How to Create a Super Simple Recipe for Business Planning: Part One

Most of us have an idea or two about what we would love to do, but many of us don’t know where to start. Personally, I am a fan of planning out all things that take away my two most precious resources: time and money. Many of us look at business plan templates online and cringe! I’ve seen business plans that were not detailed enough to explain why I wanted to be in business or how I will operate it. I’ve seen extensive business plans that almost asked for your blood type and mother’s maiden name! C’mon people, let’s be clear! There are several out-of-date templates that don’t cater to our digitized lifestyles. Because I couldn’t find the right plan for me, I decided to create my own.

How to Create a Super Simple Recipe for Business Planning Part One

The problem with creating your own business is to know where to start. I had no clue how to complete a forecast for 5 years or more. What is a forecast anyway, right? [Pssst! It’s a financial estimate expected to happen during specific times in the future]  I wanted something to define what I offer, why I offer it and how I offer it without an intensive 30-page novel. I needed to define how I will improve or enhance my goals and objectives in my plan for accountability and to measure how my business is doing with  those goals in mind so,  I created and implemented my own outline and sections.

When building an active business plan, you’ll need to answer these basic questions at minimum:

  • Are you the only one who owns this business or do you have a business partner? Or several?
  • What are you selling (products) or providing (services)?
  • Why are you selling your product? Why are you providing this service? How will it help people?
  • Who will purchase what you offer?
  • Where will customers make their purchase?
  • How often will customers purchase your product or services?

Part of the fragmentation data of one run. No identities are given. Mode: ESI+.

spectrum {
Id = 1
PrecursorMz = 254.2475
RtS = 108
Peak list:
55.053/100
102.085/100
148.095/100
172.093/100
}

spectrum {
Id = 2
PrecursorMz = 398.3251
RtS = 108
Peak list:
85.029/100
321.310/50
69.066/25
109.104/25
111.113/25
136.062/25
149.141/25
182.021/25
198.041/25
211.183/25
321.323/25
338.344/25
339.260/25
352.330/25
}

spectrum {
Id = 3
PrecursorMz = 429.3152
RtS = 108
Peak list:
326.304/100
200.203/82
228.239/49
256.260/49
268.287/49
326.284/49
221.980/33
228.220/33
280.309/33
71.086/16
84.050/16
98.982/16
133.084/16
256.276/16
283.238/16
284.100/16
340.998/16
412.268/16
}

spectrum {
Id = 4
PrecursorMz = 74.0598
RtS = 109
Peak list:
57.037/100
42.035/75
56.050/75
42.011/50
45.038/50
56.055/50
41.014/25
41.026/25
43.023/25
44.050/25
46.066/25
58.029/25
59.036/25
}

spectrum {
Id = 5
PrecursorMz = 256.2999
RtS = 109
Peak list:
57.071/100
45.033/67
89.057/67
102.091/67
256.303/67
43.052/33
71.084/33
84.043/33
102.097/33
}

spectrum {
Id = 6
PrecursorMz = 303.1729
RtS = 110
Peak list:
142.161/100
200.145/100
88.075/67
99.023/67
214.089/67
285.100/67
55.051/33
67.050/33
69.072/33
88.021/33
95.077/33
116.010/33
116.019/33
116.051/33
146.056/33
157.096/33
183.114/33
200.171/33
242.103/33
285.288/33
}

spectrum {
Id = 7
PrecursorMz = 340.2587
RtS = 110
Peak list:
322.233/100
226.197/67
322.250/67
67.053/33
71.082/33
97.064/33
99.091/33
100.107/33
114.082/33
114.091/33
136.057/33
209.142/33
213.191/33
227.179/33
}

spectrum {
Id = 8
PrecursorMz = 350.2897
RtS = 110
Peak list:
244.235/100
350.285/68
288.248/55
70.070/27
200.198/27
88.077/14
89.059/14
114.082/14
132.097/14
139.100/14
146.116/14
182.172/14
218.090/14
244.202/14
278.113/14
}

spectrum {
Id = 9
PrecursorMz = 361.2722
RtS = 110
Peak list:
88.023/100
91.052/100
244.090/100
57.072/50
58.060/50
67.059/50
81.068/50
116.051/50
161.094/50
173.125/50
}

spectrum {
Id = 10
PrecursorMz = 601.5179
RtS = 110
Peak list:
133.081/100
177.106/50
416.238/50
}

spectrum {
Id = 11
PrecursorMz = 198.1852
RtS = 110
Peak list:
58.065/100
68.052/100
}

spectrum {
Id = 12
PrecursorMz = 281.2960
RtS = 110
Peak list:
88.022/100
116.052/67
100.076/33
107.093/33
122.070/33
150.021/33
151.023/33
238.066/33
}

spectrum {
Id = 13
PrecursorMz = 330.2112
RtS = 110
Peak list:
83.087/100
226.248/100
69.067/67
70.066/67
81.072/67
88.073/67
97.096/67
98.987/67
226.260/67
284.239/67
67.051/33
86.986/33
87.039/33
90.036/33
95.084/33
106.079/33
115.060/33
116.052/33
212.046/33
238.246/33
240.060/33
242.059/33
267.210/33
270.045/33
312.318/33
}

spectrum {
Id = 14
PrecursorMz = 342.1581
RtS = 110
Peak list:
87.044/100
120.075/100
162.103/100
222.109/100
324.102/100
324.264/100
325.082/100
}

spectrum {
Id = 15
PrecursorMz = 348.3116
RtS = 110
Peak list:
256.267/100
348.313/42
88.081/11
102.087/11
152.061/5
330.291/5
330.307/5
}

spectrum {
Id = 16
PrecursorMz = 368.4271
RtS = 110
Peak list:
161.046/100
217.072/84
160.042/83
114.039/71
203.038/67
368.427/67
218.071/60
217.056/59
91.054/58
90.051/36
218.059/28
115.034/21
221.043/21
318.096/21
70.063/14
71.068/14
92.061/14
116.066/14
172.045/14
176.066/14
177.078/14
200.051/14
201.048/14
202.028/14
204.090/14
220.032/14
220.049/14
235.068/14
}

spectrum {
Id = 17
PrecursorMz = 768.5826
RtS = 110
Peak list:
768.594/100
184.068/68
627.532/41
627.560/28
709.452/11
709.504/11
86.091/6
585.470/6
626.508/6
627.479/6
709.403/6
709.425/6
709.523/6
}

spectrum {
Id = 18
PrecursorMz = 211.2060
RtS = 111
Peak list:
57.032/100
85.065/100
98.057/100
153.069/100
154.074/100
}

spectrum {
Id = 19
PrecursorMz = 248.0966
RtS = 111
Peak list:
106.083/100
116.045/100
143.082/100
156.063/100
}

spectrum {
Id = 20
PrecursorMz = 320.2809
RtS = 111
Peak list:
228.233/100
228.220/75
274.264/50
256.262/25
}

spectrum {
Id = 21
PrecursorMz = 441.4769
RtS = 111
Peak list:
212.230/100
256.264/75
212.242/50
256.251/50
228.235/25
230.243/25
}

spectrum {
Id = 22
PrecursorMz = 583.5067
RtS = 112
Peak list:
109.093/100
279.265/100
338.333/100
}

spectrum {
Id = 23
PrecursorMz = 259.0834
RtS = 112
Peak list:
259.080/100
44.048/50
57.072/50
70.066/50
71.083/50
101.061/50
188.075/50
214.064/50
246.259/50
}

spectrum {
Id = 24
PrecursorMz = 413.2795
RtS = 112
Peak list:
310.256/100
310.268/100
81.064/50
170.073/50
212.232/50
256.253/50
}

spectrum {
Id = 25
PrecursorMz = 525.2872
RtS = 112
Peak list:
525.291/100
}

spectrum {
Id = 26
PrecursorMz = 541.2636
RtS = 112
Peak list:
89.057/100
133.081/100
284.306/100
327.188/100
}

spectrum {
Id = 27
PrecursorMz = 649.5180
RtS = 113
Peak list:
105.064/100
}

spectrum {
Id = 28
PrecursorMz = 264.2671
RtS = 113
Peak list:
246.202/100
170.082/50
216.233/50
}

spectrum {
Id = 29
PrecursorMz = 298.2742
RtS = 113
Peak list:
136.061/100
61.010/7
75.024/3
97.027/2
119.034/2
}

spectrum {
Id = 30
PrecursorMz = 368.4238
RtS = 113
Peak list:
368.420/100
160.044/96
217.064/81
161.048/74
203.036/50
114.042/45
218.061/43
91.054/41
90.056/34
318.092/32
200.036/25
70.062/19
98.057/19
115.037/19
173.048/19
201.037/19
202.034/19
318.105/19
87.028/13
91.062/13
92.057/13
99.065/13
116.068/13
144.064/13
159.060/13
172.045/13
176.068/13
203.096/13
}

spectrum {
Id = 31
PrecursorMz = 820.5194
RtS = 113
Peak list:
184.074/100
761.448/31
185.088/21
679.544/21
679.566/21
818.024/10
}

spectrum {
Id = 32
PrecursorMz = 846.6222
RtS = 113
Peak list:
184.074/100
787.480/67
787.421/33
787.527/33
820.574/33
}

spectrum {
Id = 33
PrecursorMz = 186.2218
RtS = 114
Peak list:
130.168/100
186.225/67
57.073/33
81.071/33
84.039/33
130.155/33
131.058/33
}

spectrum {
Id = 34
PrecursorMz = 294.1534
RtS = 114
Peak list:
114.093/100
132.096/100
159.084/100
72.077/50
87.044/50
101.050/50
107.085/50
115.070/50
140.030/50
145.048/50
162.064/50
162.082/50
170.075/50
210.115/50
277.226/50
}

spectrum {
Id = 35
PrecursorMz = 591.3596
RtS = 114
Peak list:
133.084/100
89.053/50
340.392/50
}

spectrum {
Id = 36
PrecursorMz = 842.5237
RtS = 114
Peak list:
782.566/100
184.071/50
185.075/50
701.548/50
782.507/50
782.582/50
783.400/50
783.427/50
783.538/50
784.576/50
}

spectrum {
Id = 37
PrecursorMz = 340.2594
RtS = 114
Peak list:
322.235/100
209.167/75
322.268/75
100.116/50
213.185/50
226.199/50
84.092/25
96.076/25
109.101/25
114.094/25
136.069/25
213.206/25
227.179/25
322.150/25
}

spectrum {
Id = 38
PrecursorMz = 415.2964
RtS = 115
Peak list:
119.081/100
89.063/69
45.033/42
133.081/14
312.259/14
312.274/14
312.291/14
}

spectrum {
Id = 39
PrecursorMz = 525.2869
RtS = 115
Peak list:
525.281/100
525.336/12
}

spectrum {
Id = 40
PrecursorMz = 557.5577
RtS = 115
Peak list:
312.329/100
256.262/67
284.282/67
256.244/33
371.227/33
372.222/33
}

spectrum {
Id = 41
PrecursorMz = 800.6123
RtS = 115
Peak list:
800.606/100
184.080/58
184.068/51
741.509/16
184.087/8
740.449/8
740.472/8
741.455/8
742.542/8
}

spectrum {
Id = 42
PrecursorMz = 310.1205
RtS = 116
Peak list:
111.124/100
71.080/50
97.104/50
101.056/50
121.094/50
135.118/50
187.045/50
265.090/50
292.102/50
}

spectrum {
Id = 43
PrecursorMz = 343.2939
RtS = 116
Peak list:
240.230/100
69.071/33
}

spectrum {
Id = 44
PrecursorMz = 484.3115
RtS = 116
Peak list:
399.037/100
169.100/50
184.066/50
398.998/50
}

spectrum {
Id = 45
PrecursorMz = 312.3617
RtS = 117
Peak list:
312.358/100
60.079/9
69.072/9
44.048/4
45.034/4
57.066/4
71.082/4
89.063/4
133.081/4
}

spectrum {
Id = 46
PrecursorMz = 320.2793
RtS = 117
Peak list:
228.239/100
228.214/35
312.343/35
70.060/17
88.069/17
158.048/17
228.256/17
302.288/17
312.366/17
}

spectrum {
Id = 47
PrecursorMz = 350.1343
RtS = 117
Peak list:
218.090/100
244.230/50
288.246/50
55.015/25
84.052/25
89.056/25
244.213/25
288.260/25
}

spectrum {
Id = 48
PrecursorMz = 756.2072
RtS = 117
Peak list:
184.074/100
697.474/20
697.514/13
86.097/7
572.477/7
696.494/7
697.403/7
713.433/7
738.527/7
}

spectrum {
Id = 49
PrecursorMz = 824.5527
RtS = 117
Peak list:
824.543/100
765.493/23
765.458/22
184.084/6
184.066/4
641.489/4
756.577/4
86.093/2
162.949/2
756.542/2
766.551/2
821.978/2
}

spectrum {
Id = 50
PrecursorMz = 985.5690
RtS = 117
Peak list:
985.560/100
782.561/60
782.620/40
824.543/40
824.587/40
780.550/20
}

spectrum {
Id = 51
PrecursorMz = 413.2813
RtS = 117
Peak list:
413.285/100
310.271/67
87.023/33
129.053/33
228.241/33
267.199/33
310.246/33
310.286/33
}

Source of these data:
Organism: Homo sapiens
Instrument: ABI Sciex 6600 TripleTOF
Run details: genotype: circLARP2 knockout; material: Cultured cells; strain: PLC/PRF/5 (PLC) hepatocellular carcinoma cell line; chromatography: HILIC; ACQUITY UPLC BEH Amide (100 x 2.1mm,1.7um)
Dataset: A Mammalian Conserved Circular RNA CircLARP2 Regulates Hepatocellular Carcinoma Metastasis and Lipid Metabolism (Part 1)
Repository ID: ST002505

• How will this person find you?
  • How will you find them (as in your target market)?
  • How will you get the products you need in order to start your business?
  • How much will these products cost?
  • How will you get your products to customers?
  • How will you record your income and expenses?
  • How much income do you realistically want to make?

It may be easier to answer these questions as if someone asked them in a casual conversation. Some questions may be harder than others but most are very easy to answer verbally before you write them. I find that breaking large amounts of information into sections are helpful and retainable for people.

Let’s Get Started!

Split the business plan into three sections:

THE VISION          |           THE HUSTLE.            |           THE SUCCESS.

 

The Vision

This section summarizes the ingredients you’ll need to prepare such an amazing business plan! This is where you answer the what, why, who, where, and how questions that need detailed answers for your vision. Don’t worry it is much easier than what you think! We will do an example together for products and one for services in Part Two of this series. Also in this section, you will research your competitors and explore your brand identity which defines the “voice and tone” you want your customers to hear, feel and perceive when they think of your business.

 

The Hustle

This section explains how you will implement strategy into the planning process for your successful business. It includes goals and objectives, strategies, and action plans. It is the most important step of the recipe! Here you set the goals you want to achieve such as 50 sales within the first quarter. You will also invent strategies on how to meet those goals such as paid advertising through Facebook and offline marketing. Be sure to make realistic goals and be patient with yourself.

 

The Success

This section summarizes the final product of your business operations; the results of the hustle. It determines how you will operate and manage your business successfully. Success is accomplished whether or not you’ve reached your goals. Regardless of the outcome, you’ll learn something new along the way. For example, you may have discovered how you could’ve implemented a strategy better or how well a strategy worked when implementing action plans. It’s all a learning process!

BusinessNatalie Greagor